UK digi-dub veterans Alpha & Omega have taken on the task of remaking Om‘s track “Addis” from their recent Advaitic Songs album, transforming the original’s hypnagogic swell of doomy bass and mournful cello into a dub workout in two parts. Side A weighs in as “Ababa Dub,” Kate Ramsey‘s haunting vocal lifted into the echo chamber while the strings vibrate below, riding on a coasting undercarriage of sampled drums and bass.Alpha & Omega snip out a syllable which sounds exactly like “Om” and send it bouncing off on a trail of delay while other sounds emerge as haunted sirens, and as far as dub mixes go, they could hardly have found better source material. On the reverse, “Addis Ababa” continues the meditative mood almost seamlessly (apart from the need to flip over the vinyl). Here the words are foregrounded more, while the cello takes on the lead melodic role to a much greater extent while the rhythm sways and drives matters forward.
Together, both sides make for a remix which could easily run for much longer (and would work excellently dropped into a dub DJ set) or as part of a series of remixes at album length. Fortunately, the next instalment of Alpha & Omega’s Om remixes follows in the shape of the “Gethsemane” dubplate.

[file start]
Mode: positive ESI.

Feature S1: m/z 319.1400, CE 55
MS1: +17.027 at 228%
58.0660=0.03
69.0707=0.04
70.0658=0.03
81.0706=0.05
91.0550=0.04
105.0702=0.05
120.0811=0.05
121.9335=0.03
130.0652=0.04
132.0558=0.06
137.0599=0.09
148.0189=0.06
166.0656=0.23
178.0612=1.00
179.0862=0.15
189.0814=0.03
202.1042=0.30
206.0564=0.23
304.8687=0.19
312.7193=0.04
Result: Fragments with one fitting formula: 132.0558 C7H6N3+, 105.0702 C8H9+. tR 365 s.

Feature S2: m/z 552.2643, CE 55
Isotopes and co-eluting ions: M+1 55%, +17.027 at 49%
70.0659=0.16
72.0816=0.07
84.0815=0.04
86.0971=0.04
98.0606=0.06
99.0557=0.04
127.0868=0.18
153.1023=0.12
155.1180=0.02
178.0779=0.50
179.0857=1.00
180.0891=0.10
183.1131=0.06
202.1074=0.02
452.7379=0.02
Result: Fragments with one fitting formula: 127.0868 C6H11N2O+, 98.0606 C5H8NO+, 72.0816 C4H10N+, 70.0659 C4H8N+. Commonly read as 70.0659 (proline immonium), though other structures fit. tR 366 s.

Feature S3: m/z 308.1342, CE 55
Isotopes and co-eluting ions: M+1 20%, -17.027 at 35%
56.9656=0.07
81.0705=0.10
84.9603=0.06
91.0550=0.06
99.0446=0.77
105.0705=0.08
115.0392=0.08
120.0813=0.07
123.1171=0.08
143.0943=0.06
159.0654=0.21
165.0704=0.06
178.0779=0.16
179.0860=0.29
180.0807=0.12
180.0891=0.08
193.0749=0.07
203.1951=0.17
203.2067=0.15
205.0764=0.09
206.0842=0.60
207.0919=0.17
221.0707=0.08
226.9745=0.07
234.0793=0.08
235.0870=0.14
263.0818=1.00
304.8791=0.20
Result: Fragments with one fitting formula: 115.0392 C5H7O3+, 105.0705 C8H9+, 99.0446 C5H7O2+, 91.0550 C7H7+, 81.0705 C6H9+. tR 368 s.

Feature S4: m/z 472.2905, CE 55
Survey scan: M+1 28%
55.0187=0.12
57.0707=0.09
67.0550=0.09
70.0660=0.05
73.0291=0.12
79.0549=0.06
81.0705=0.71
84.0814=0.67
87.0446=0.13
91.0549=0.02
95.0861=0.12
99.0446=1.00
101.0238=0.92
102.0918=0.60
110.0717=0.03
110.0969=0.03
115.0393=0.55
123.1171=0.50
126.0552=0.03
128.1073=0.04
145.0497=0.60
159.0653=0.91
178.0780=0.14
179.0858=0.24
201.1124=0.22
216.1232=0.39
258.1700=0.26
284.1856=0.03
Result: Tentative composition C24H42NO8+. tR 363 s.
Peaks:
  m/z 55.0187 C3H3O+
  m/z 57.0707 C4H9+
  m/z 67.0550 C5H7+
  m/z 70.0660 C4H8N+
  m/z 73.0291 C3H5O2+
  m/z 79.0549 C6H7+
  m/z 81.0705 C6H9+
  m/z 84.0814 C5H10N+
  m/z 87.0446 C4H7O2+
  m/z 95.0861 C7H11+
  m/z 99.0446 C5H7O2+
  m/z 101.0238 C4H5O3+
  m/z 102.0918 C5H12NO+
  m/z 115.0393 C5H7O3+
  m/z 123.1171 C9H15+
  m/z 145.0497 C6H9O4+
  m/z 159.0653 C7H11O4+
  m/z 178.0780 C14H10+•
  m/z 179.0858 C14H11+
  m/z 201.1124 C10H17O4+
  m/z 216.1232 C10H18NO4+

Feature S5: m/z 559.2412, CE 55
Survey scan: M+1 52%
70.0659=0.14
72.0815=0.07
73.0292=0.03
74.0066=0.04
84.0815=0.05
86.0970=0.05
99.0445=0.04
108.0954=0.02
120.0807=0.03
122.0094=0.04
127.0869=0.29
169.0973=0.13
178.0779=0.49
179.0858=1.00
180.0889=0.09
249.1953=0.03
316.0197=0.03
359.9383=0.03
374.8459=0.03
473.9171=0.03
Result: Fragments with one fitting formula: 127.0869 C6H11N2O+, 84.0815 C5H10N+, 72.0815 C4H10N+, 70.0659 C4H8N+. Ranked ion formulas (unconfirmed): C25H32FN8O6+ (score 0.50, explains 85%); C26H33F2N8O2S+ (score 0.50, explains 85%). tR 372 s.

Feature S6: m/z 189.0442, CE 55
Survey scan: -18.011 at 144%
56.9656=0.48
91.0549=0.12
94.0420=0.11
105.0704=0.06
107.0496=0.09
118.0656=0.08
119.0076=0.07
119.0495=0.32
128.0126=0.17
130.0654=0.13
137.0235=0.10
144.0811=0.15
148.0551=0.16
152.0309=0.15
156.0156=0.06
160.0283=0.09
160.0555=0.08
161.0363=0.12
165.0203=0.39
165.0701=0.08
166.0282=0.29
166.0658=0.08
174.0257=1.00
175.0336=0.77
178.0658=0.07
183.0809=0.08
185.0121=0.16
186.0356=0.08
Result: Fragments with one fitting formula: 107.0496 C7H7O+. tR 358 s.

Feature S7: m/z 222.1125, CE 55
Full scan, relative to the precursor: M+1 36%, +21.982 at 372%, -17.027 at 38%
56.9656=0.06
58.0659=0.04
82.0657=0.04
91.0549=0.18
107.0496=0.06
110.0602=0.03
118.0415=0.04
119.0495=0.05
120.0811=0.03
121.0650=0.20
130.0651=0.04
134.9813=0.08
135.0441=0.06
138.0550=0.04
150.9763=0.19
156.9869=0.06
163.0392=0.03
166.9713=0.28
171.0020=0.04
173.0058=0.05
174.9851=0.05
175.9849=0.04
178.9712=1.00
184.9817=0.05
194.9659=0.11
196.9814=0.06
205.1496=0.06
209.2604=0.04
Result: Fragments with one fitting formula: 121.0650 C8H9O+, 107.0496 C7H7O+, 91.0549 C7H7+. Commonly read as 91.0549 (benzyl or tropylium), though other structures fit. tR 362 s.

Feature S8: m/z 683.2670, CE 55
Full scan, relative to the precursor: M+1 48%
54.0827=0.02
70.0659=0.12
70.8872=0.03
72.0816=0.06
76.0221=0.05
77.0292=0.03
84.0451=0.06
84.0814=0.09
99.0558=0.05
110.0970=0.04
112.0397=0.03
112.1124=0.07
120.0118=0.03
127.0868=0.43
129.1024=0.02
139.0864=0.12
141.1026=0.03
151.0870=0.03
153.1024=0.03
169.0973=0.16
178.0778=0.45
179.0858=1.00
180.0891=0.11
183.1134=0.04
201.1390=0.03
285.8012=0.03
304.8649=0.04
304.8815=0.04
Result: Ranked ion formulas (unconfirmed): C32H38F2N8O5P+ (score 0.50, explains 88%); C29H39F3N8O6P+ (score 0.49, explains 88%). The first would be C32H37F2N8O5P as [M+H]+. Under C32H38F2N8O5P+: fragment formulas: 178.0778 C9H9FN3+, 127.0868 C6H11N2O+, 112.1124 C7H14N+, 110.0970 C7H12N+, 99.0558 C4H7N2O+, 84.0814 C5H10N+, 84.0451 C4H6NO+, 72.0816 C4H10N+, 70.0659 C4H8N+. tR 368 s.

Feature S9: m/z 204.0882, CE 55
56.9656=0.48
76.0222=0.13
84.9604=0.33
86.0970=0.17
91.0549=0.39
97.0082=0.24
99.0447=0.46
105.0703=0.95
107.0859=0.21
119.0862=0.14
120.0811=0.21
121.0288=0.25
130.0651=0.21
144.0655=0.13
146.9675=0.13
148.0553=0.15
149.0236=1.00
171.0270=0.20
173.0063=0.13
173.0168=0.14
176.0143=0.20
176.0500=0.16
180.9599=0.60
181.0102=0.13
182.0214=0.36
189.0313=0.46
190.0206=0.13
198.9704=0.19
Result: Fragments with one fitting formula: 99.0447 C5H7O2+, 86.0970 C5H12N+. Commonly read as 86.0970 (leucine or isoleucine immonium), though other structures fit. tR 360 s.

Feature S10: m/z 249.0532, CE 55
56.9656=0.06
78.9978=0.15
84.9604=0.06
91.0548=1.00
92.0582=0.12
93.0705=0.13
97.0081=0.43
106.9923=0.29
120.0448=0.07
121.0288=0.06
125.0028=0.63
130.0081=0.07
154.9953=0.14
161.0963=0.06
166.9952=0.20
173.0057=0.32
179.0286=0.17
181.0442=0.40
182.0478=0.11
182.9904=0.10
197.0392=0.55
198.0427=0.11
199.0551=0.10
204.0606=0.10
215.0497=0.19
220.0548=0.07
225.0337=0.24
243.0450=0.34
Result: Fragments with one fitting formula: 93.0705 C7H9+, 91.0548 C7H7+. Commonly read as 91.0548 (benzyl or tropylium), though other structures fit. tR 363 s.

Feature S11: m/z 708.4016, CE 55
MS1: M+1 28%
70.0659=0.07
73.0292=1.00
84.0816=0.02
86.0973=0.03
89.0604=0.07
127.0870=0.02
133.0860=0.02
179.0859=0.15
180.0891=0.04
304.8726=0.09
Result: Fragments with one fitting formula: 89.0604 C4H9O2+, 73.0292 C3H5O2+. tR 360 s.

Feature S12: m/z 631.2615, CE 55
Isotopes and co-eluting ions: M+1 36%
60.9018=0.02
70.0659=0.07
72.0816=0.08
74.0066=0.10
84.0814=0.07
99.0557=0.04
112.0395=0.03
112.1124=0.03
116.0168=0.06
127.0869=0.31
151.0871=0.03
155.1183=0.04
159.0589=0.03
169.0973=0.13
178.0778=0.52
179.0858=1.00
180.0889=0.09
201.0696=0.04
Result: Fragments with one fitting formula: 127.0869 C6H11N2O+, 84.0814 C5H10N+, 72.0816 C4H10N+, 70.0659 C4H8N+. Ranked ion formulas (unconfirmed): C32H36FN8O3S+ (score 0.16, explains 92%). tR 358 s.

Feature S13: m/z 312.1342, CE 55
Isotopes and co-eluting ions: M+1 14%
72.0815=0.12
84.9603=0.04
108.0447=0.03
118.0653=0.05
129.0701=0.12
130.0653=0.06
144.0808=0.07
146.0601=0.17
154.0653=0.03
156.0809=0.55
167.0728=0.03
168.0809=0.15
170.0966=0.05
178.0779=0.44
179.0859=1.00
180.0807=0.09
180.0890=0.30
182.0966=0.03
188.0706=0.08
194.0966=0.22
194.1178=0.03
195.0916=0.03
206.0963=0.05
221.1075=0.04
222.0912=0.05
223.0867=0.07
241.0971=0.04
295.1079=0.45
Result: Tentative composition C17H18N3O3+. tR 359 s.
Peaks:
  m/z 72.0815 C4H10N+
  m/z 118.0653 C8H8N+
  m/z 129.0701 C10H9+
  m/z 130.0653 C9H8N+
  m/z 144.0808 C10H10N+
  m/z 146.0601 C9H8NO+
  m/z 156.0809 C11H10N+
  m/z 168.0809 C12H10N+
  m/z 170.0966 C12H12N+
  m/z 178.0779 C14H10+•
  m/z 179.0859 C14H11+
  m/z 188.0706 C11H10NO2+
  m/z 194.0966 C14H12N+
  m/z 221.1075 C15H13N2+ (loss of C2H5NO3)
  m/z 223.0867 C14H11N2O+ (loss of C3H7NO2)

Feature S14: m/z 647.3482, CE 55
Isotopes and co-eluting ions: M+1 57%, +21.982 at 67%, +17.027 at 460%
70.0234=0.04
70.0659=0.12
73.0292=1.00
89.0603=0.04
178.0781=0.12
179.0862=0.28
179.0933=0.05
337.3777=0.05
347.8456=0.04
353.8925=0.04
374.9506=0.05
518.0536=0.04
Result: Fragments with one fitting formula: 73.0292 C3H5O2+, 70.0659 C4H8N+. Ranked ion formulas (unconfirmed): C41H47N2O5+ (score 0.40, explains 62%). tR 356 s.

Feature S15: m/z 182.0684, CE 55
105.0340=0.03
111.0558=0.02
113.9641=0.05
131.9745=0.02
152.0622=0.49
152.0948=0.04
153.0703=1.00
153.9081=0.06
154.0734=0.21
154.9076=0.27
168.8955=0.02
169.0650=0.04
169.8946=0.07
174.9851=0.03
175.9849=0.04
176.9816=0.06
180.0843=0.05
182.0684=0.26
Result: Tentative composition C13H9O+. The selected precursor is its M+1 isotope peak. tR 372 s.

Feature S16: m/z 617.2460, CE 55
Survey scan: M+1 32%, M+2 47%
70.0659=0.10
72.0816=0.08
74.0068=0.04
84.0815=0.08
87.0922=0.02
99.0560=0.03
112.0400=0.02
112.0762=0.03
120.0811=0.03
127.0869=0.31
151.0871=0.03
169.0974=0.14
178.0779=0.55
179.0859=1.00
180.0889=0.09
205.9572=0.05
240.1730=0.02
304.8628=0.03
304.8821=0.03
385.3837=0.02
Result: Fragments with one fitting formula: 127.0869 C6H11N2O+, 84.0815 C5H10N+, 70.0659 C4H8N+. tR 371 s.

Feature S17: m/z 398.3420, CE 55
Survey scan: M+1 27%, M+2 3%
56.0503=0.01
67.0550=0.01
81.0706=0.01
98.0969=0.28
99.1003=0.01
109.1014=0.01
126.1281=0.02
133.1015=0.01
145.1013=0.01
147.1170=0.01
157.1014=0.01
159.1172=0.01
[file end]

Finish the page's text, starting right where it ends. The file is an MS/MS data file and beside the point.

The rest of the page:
Here, the remix coasts in on an easygoing bass and drum track, nodding away like a camel train headed for the titular destination, shaking trails of dusty echo off its ever-circulating feet. As with the best dub tracks, there is a constant sense of forward motion, but also of time being held in abeyance; a bit like the aforementioned camel ride, really. Soon enough, the original vocal by Robert AA Lowe eventually glides in, and is only partly treated by obvious effects – again, a slight tweak of the delays are applied, but not in any overwhelming way, and the tune meanders along nonchalantly until the end of side one.On the flipside, “Garden of Dub” takes the same basic rhythm – and if listened to straight after the other version, it’s perhaps all a bit too familiar, too much of the same even, at first – as is to be expected. But here the dub tricks are wheeled out, with false stops, vocals sliced and fed through far more echo alongside the melodic elements, making for the more stoner-friendly version of the track, especially when the reverberating repeats are allowed to build and rebound to ever-increasing amounts. With both sides clocking in at a shade over ten minutes each, it’ll be more likely a matter of deciding which rather than both with “Gethsemane” – where “Addis flowed over bother side, this is by far an either/or proposition. While both versions are excellent, the dub side ultimately has more to offer in terms of how Alpha & Omega show off their production skills, and it’s very good indeed at that.